The Associated Press, one of the world’s largest news agencies, said a hacking attack caused it to send out an erroneous Twitter post that sent markets down 1 percent in a matter of seconds.
The false information about explosions at the White House and President Barack Obama being injured came after repeated attempts by hackers to gain access to AP reporters’ passwords, the news agency said in a report. It said it had suspended its account and would work to fix the vulnerability.
The Dow Jones Industrial Average and the Standard & Poor’s 500 Index each fell about 1 percent before rebounding. A separate Twitter account operated by the AP’s corporate communications team followed up minutes later with its own message: “That is a bogus @AP tweet.”
The news agency is the latest victim in a series of hacking cases against news outlets, including the New York Times and the Wall Street Journal. The errant tweet spooked investors eight days after two explosions struck the Boston Marathon, killing three people and wounding more than 200. U.S. authorities brought charges against Dzhokhar Tsarnaev, 19, yesterday for the attack.
The false tweet spotlights the increasingly close ties between social media and financial markets. The AP’s main Twitter account, @AP, had over 1.9 million followers before the hacking.
The incident shows the risk of social media, said Cathy Baron Tamraz, chief executive officer of Berkshire Hathaway Inc.’s Business Wire, who called it an “object lesson” in why social media isn’t a substitute for press releases.
“I’ve got over 100 technologists in my shop,” said Tamraz, whose company distributes news releases for corporate clients. “What they spend their time doing is figuring out what the bad guys want to do and preventing them from doing it. That’s the kind of thing I don’t think these social sites were even set up to do. That’s not their core competency.”
The account is also one of the feeds provided through a Twitter function on Bloomberg Professional, the financial-data service sold by Bloomberg News parent Bloomberg LP. The U.S. Securities and Exchange Commission said this month that companies can post news on social-media sites as long as investors have been told in advance where to look.
“Following the SEC’s decision earlier this month to allow companies to disclose material information via social media, Bloomberg integrated Twitter feeds into the Bloomberg Professional service,” the company said in a statement.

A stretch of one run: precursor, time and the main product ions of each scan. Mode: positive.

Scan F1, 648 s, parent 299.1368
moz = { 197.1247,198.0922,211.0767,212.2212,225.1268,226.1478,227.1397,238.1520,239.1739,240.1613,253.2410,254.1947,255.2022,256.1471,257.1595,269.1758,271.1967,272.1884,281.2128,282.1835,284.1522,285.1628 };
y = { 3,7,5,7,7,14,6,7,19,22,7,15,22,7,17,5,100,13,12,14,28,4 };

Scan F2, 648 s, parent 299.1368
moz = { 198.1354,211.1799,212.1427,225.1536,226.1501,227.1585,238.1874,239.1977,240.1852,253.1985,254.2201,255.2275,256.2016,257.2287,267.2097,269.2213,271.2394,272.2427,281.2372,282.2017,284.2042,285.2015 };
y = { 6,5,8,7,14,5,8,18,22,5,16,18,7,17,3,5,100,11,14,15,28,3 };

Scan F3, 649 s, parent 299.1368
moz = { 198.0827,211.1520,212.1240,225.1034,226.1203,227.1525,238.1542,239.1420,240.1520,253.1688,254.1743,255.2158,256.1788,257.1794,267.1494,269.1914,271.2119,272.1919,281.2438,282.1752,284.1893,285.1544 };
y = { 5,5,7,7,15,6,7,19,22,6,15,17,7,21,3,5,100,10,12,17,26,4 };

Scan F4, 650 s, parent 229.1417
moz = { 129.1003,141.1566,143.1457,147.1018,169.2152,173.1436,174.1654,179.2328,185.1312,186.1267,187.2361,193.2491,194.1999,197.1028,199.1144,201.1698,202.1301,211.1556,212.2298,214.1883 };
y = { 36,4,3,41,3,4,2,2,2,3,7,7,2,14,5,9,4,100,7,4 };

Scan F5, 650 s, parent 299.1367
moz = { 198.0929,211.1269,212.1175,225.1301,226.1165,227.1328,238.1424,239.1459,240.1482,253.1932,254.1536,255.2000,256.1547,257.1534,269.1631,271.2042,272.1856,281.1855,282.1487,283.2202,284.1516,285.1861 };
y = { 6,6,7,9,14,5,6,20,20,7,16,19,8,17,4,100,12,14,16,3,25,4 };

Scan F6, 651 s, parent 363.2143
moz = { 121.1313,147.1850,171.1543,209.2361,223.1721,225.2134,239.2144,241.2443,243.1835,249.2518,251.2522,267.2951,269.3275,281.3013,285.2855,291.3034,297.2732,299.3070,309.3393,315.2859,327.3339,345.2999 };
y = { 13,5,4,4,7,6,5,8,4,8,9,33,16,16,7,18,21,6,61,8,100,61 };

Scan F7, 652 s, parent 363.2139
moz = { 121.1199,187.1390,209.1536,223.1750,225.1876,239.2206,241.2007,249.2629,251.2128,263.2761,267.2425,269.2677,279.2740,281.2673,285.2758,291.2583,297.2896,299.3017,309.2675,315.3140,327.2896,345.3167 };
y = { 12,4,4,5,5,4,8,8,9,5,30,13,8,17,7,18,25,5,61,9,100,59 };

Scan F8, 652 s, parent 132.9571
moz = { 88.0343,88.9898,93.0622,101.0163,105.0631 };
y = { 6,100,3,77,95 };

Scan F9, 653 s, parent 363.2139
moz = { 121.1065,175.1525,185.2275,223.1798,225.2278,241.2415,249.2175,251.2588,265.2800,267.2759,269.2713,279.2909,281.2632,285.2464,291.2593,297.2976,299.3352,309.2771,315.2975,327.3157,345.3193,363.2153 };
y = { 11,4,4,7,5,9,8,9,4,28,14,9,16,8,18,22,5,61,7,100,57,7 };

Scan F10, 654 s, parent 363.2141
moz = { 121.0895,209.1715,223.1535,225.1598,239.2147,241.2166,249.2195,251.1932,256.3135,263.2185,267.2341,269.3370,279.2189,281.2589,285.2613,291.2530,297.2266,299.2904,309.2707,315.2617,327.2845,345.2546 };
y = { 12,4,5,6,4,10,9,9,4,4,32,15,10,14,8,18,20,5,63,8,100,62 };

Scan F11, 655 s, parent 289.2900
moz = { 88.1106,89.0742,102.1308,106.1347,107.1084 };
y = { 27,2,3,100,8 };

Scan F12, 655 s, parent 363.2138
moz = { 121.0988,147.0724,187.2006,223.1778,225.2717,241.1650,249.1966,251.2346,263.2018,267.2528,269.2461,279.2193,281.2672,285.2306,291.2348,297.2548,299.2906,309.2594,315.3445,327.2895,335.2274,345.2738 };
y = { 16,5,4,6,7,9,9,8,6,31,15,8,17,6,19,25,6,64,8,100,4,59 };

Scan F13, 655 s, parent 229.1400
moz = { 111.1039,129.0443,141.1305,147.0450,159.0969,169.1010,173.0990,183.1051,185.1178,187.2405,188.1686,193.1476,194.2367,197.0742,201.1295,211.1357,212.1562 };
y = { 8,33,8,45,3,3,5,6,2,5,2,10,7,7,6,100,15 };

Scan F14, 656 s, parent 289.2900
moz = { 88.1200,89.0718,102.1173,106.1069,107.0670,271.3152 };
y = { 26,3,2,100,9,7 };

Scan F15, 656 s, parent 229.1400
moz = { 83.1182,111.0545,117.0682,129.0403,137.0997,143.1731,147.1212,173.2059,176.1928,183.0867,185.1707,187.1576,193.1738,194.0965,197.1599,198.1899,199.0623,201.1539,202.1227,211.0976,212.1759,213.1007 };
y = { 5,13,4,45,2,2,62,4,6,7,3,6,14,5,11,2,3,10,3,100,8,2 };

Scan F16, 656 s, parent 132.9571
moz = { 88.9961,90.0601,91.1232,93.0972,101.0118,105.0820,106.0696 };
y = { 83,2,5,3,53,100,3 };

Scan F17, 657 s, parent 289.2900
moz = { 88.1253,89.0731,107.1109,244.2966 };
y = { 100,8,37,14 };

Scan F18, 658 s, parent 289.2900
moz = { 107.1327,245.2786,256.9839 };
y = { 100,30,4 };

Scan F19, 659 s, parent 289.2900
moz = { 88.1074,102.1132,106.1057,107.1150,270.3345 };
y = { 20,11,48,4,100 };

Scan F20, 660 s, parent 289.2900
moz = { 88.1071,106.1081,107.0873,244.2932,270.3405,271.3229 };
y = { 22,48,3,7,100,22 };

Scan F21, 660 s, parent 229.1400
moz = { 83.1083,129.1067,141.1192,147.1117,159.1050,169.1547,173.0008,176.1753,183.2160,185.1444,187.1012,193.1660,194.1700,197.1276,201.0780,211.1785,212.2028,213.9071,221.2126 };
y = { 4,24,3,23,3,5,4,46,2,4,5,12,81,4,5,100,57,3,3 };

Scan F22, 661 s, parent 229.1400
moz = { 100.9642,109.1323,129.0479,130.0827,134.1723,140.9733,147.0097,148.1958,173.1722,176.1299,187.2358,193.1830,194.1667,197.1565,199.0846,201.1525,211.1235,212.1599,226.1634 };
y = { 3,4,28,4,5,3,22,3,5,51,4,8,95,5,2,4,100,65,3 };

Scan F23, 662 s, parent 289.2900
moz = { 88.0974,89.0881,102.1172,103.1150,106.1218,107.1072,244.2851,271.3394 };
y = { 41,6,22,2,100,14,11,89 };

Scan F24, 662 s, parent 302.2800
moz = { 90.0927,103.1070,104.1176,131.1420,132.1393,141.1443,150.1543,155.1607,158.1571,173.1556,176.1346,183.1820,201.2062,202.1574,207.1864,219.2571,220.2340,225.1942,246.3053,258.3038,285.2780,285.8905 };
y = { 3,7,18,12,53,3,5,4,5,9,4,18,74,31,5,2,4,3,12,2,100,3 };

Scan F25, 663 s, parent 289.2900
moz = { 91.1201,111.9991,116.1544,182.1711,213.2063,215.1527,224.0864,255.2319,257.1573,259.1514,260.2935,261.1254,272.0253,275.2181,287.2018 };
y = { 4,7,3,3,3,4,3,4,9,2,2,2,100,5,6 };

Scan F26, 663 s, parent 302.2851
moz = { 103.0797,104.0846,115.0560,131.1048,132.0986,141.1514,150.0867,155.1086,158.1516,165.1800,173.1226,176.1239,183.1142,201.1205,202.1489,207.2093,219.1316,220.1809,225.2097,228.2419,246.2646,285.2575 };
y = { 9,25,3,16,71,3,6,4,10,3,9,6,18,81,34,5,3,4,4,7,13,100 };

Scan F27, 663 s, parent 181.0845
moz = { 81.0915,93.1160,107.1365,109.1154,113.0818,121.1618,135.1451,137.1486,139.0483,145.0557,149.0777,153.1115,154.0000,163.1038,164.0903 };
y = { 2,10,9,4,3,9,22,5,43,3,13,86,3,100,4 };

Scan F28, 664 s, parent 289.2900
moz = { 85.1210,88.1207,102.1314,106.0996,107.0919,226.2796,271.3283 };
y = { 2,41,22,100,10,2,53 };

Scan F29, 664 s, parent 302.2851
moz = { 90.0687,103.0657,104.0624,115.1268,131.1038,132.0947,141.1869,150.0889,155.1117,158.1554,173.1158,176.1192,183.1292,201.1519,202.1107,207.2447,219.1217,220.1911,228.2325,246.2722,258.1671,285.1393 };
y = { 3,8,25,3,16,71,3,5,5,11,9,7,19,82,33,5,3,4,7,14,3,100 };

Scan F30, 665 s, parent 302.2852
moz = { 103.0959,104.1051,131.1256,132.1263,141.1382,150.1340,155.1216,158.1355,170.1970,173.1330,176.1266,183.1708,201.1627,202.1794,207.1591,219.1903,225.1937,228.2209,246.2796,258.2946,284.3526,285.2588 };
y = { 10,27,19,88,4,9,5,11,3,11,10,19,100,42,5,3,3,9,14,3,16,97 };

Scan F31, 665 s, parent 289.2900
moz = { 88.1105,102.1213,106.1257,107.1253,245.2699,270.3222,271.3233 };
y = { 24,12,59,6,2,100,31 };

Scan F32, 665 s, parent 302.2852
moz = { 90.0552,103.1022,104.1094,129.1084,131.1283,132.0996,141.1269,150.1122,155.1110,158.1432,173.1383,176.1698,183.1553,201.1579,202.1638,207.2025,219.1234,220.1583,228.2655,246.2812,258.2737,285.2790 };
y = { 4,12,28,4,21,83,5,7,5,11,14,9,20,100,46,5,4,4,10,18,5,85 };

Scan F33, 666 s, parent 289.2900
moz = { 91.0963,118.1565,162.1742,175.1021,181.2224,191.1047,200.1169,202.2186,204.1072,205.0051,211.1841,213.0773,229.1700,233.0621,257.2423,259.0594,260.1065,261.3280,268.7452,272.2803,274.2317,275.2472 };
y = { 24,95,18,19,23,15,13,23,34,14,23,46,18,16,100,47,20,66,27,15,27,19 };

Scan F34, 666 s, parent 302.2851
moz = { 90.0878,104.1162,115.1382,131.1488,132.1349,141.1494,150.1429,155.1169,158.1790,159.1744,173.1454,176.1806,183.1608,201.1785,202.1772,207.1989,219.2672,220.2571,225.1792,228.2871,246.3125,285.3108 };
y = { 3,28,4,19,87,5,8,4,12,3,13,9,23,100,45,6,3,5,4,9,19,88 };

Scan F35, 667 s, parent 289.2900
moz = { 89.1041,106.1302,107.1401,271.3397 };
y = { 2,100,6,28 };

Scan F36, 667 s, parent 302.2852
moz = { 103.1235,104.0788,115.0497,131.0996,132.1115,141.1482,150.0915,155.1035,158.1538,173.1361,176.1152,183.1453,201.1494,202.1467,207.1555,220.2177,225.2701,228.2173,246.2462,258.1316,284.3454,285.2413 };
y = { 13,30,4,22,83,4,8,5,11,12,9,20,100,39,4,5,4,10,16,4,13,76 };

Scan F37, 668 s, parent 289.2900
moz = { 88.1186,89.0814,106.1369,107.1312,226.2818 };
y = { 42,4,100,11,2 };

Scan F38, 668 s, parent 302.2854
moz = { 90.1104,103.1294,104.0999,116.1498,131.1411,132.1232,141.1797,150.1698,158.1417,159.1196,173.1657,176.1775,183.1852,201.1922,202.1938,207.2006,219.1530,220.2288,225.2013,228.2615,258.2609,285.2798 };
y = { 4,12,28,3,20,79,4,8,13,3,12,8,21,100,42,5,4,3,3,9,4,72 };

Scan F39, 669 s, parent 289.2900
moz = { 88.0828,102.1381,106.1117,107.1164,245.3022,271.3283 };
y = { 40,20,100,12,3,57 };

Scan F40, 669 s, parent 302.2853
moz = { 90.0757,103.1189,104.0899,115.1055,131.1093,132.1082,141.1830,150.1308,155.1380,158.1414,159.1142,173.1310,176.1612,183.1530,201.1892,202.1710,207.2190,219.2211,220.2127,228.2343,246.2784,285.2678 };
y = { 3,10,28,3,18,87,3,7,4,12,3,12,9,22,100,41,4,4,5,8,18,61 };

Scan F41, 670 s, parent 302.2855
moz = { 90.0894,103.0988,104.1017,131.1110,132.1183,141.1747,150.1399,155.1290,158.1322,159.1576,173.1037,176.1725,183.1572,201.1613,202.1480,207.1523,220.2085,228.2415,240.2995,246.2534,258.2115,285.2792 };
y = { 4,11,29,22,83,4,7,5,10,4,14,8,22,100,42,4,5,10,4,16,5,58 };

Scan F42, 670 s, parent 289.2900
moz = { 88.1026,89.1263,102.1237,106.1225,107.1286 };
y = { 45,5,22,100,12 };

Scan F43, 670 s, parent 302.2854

The S&P 500 was up 1 percent at 1,578.77 at the close in New York after briefly dipping as low as 1,562.5.
Yields on benchmark 10-year U.S. Treasury notes dropped about six basis points, or 0.06 percentage point, to a low for the year of 1.64 percent immediately after the bogus tweet as investors sought refuge in the world’s safest assets. The dollar weakened to about 98.60 yen before recovering to 99.27 after the report was discredited.
“The president is fine, I was just with him,” White House spokesman Jay Carney told reporters minutes after the hacking was discovered.
Ed Donovan, a spokesman for the Secret Service, which provides protection for the president, said the agency is aware of the incident, will be monitoring it and will take any appropriate follow-up steps. He declined to give specifics.
The Associated Press is a not-for-profit news organization funded by its newspaper and broadcast members. Founded in 1846, the New York-based news operation has more than 2,000 journalists worldwide.
“We’ve obviously been hacked on our AP Twitter account,” said Paul Colford, a spokesman for the Associated Press. “That tweet about the White House is obviously bogus.”
Jim Prosser, a spokesman for San Francisco-based Twitter, declined to comment.
Twitter accounts are vulnerable to hacking partly because the service lacks a more sophisticated authentication system, according to Wade Williamson, a senior security analyst with Palo Alto Networks Inc.
“The attack does not appear to be particularly technically sophisticated and is likely an example of a traditional account hijacking in which a hacker stole the AP account administrator’s password,” he said in an interview.
The AP reported that today’s hacking was preceded by a “phishing attempt” on its computer network, a common hacking technique that lures users into divulging username and password information by setting up a fake log-in screen.
The hack “came less than an hour after some of us received an impressively disguised phishing e-mail,” Mike Baker, a reporter for the AP based in Olympia, Washington, said on his Twitter account.
“Whatever the purpose of this attack was, it seems to have been pretty self-contained,” Williamson said. “The benefit from the attackers’ view has already happened.”